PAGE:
• The differences between a direct mount rim brake with a carbon clincher with textured brake tracks and disc are marginal. There’s a lot of disc marketing, but in the end your bike is heavier or you will have to pay more. Win-win for the bike companies but not the consumer. How many percent of roadbike riders live in the mountains and ride in the rain? For the rest it won’t really be beneficial at all.

      • Only really a win for Shimano selling more expensive disc brake components. The bike companies aren’t making more out of it. However, they are hoping to sell you a new bike because your old one is outdated.

      • This is absolutely nonsense. Disc brakes are far superior in stopping power, perform better in inclement weather and if you have ever had a gun shot blow out flying down a hill due to heat transfer, you will immediately retract your statement.

        • Absolute stopping power is the same, they are a tiny bit better in modulation. But that is important on loose grounds, not asphalt. With textured brake tracks heat is also not a big problem anymore. And never heard of disc brake fading? Or ticking noise of a hot disc brake (tolerances are very small)? The disc world is also not that perfect…

      • Well if you take California, Oregon, Washington, Utah, Colorado you are looking at more than 50% of all bicycles sales in the United States. So I am going to say quite a few live in or near the mountains. Love my rim brake bikes but I can honestly say on some of these horrible secondary roads I ride on my cross -bike with 35’s and disc they do make a huge difference. But here is an idea. YOU DON”T HAVE TO BUY ONE!! So just stop complaining.

  1. the UCI technical guidelines updates are ridiculous. Not just about 3:1 rule still showing there despite effectively having been dropped, but it still shows the disc brakes not being allowed for road bikes! When actually they are, and in their list of approved bikes there are many road disc brake bikes.

    • It does not matter if the rules makers do or do not ride bikes. The fact is that UCI much the same as NASCAR is working to create a field made up of HUMAN performance being greater than that of financial-technical-aero performance (being as the first garners the second two).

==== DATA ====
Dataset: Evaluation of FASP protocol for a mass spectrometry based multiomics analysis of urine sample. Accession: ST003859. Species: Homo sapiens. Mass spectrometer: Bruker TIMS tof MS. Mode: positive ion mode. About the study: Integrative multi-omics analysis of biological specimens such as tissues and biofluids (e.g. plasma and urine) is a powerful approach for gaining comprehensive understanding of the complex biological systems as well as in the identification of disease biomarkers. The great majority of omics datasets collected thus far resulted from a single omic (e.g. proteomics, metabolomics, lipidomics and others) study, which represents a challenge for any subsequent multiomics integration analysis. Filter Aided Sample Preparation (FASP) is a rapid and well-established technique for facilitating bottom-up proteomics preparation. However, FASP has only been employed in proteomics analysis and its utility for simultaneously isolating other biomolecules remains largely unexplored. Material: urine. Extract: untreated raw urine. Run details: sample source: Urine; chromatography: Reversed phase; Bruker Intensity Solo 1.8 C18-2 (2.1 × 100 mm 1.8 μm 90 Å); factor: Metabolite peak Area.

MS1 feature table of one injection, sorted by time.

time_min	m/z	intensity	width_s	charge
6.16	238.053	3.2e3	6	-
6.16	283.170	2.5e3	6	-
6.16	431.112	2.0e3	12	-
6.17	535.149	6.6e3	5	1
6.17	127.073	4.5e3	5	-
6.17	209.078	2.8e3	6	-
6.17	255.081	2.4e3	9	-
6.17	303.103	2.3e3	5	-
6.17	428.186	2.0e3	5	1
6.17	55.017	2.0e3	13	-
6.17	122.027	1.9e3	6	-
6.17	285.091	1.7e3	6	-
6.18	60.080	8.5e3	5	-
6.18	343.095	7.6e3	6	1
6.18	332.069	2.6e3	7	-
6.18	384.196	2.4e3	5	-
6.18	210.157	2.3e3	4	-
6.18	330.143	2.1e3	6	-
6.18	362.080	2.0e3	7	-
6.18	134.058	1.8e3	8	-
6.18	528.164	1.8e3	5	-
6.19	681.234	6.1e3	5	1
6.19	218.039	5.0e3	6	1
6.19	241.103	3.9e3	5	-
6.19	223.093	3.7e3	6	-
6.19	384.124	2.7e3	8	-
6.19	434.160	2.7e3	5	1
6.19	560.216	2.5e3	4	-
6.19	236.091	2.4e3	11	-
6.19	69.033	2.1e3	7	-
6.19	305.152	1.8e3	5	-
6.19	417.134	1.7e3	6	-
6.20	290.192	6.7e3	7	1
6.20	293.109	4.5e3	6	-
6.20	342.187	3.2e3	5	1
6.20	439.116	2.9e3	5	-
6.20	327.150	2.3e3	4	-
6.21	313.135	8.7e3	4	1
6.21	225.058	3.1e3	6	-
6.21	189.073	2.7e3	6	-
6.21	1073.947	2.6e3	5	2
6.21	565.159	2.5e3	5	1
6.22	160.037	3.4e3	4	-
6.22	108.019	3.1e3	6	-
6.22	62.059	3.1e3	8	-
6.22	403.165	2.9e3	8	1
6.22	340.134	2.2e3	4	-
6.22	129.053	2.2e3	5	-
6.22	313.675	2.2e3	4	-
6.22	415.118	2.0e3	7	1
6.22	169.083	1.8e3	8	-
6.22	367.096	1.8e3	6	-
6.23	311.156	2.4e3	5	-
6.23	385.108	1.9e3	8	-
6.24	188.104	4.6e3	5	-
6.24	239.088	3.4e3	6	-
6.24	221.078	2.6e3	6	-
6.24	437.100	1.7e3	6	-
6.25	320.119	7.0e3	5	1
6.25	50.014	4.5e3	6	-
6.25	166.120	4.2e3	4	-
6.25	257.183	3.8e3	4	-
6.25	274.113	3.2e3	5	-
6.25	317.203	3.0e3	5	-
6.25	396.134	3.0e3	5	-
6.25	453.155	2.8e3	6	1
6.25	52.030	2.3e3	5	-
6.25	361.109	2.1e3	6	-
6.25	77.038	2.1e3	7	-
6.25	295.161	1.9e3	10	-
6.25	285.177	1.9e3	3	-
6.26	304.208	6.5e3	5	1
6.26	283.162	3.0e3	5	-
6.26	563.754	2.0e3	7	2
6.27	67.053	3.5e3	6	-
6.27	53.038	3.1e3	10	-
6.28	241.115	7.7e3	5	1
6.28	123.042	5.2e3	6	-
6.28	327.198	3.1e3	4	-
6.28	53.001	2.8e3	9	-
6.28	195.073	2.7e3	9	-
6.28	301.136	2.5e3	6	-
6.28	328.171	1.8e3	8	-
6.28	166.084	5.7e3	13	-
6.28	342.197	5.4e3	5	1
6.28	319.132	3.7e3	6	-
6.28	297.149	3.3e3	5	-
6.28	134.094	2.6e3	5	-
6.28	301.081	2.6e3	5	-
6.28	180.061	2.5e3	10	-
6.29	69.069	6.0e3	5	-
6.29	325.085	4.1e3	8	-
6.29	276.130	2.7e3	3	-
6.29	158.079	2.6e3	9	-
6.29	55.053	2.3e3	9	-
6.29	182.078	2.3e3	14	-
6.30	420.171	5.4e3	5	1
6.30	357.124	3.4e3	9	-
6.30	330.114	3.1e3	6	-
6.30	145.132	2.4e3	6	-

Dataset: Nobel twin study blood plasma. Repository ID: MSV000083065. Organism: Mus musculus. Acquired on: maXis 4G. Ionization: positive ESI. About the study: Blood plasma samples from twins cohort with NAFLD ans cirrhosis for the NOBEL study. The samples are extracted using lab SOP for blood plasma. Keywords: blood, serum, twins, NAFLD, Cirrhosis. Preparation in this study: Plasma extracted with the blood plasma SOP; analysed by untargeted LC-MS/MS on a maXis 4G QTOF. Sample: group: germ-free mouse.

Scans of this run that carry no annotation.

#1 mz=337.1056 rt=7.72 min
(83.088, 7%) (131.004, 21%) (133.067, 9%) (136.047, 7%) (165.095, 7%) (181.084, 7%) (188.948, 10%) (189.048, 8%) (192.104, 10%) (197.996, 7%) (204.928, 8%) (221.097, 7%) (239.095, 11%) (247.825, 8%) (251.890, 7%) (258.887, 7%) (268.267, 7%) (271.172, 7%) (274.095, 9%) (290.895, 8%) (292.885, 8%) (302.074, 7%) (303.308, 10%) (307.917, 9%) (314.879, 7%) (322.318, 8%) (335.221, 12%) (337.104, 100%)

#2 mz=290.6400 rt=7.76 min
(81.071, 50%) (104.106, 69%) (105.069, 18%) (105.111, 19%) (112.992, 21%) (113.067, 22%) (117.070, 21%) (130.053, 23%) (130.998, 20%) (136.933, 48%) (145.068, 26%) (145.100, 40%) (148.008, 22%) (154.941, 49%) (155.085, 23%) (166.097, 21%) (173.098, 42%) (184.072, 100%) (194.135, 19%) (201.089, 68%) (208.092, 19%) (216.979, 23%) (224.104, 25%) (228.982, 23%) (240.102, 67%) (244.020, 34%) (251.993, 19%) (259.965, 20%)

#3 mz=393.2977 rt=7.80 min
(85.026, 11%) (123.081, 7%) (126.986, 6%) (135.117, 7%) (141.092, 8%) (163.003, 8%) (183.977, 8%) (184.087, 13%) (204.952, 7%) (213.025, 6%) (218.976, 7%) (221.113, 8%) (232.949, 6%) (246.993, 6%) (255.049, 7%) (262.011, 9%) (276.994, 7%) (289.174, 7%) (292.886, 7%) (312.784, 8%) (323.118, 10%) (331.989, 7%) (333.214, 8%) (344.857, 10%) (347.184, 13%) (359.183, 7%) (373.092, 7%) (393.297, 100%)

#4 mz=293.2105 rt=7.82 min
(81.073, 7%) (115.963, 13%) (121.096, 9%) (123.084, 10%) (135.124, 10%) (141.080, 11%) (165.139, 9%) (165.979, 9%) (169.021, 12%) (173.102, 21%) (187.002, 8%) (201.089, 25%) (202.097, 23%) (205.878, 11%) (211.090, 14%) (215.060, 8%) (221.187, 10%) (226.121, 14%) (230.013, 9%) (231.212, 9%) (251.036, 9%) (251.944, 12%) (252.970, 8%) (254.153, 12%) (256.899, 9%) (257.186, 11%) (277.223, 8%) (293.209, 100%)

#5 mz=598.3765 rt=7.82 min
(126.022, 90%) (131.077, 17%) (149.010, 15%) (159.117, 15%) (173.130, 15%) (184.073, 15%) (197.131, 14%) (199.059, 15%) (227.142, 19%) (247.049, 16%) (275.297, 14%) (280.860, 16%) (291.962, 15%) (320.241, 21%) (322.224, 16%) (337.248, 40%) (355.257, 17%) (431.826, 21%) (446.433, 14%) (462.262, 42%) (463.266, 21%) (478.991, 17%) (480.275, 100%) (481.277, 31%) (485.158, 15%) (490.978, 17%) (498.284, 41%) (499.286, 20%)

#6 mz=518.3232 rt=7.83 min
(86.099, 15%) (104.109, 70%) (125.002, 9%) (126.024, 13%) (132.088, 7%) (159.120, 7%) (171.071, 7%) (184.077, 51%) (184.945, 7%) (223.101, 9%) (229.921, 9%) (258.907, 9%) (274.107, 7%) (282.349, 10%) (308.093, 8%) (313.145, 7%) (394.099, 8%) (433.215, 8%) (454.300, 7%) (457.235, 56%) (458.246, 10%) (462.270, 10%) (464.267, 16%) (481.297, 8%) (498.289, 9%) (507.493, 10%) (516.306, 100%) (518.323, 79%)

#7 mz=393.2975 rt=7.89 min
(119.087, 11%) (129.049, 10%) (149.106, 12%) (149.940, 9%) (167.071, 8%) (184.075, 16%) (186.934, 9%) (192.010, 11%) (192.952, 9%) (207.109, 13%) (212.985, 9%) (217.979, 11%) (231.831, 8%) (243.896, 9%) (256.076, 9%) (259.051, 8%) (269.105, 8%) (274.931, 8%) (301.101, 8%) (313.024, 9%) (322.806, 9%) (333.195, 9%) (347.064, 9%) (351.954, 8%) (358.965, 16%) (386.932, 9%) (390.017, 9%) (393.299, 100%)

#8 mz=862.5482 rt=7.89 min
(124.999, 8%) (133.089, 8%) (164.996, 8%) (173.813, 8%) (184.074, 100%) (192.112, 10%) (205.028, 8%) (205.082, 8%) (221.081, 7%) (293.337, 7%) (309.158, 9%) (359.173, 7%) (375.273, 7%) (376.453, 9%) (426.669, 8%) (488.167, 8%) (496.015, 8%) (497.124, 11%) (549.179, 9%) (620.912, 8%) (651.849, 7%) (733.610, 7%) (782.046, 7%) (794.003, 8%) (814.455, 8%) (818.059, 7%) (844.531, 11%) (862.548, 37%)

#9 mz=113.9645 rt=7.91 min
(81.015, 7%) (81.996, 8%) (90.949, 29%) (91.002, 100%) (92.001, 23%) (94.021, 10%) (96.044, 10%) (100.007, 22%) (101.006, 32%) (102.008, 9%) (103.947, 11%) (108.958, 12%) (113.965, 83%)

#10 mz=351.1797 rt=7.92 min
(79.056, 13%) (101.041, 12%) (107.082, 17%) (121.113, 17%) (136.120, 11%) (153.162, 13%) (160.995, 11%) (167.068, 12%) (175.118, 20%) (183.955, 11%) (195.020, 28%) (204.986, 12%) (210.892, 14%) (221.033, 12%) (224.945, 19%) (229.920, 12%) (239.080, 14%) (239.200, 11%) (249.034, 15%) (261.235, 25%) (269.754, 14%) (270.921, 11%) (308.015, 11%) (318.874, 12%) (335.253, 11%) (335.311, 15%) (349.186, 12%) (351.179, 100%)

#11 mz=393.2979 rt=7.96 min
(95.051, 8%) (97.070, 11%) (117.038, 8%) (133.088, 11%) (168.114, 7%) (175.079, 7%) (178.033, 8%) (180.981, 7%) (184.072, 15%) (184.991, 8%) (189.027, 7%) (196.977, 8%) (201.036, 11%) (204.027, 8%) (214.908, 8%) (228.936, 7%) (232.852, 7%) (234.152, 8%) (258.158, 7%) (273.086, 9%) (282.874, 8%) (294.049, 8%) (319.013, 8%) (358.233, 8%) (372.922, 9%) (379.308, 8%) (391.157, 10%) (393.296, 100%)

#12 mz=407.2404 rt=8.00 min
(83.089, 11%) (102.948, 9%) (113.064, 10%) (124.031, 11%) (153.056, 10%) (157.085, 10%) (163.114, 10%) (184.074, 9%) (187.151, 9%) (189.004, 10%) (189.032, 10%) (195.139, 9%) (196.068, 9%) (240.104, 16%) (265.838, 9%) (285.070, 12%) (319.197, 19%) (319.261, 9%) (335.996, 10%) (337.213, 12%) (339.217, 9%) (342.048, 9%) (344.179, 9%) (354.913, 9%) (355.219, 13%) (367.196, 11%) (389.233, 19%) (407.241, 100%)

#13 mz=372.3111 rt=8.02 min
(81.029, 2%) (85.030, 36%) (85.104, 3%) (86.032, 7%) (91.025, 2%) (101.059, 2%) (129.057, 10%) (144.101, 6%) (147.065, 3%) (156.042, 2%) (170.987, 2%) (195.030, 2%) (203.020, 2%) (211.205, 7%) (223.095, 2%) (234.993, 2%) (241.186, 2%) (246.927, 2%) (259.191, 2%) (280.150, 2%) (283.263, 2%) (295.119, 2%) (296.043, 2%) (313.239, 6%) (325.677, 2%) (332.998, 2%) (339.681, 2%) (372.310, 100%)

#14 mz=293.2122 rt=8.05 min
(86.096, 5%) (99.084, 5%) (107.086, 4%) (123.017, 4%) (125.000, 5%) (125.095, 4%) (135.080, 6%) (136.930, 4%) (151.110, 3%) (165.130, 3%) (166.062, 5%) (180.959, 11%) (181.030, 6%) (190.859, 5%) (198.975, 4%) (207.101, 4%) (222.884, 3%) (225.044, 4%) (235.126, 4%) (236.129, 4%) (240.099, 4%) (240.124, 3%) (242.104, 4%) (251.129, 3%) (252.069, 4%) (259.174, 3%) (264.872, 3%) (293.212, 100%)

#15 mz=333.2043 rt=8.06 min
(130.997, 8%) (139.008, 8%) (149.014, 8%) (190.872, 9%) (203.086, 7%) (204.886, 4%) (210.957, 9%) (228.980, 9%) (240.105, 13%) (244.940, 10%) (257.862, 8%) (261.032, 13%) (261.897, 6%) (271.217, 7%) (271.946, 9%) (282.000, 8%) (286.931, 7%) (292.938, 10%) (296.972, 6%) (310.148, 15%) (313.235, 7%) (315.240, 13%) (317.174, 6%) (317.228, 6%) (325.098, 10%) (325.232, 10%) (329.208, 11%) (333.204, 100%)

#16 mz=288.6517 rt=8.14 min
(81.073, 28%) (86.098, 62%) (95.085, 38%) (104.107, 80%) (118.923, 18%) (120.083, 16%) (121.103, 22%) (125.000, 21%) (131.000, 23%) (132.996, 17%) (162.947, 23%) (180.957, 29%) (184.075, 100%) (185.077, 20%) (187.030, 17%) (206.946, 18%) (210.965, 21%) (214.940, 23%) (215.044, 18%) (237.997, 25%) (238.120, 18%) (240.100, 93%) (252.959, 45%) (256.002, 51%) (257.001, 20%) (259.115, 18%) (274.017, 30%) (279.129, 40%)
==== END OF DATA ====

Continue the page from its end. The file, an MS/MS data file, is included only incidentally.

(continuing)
So, are they politicians? Maybe. But, they do try to keep the playing field equal in a figurative way. As a former professional rider it is nice to know that if you are on a grass-roots team of domestiques or if you are on a larger money team, on RACE day things are closer to equal (however, budgets for training and travel are another story entirely).

      • If only that was true. The tighter the rules the more expensive it is to make any gain or distinction for your brand – you know the ones paying you wages. When these politicians can dictate your saddle position to the point I have to get permission to have my saddle in the correct position for my morphology what you are saying doesn’t quite ring true.

        • Simple solution, take away the options in geometry. Sure did make things in NASCAR more even to figure out human capabilities. Some (that little chick Danika) even had to add weight to her car. When given a template for a valid configuration all things are then equal. Your only dollars spent come into trying to get as close as possible to deviating from the rules…it is a shame that more time is spent by folks trying to buy speed than trying to achieve better performance (with out drugs). This is case in point for your stereotypical Triathlete who will spent $3000 on a wheel but will not spend an extra hour a week working on their VO2 max or doing laps in a pool.

          UCI road racing it is getting more and more clear. It is hard to “buy” speed and maintain adherence to the rules set forth.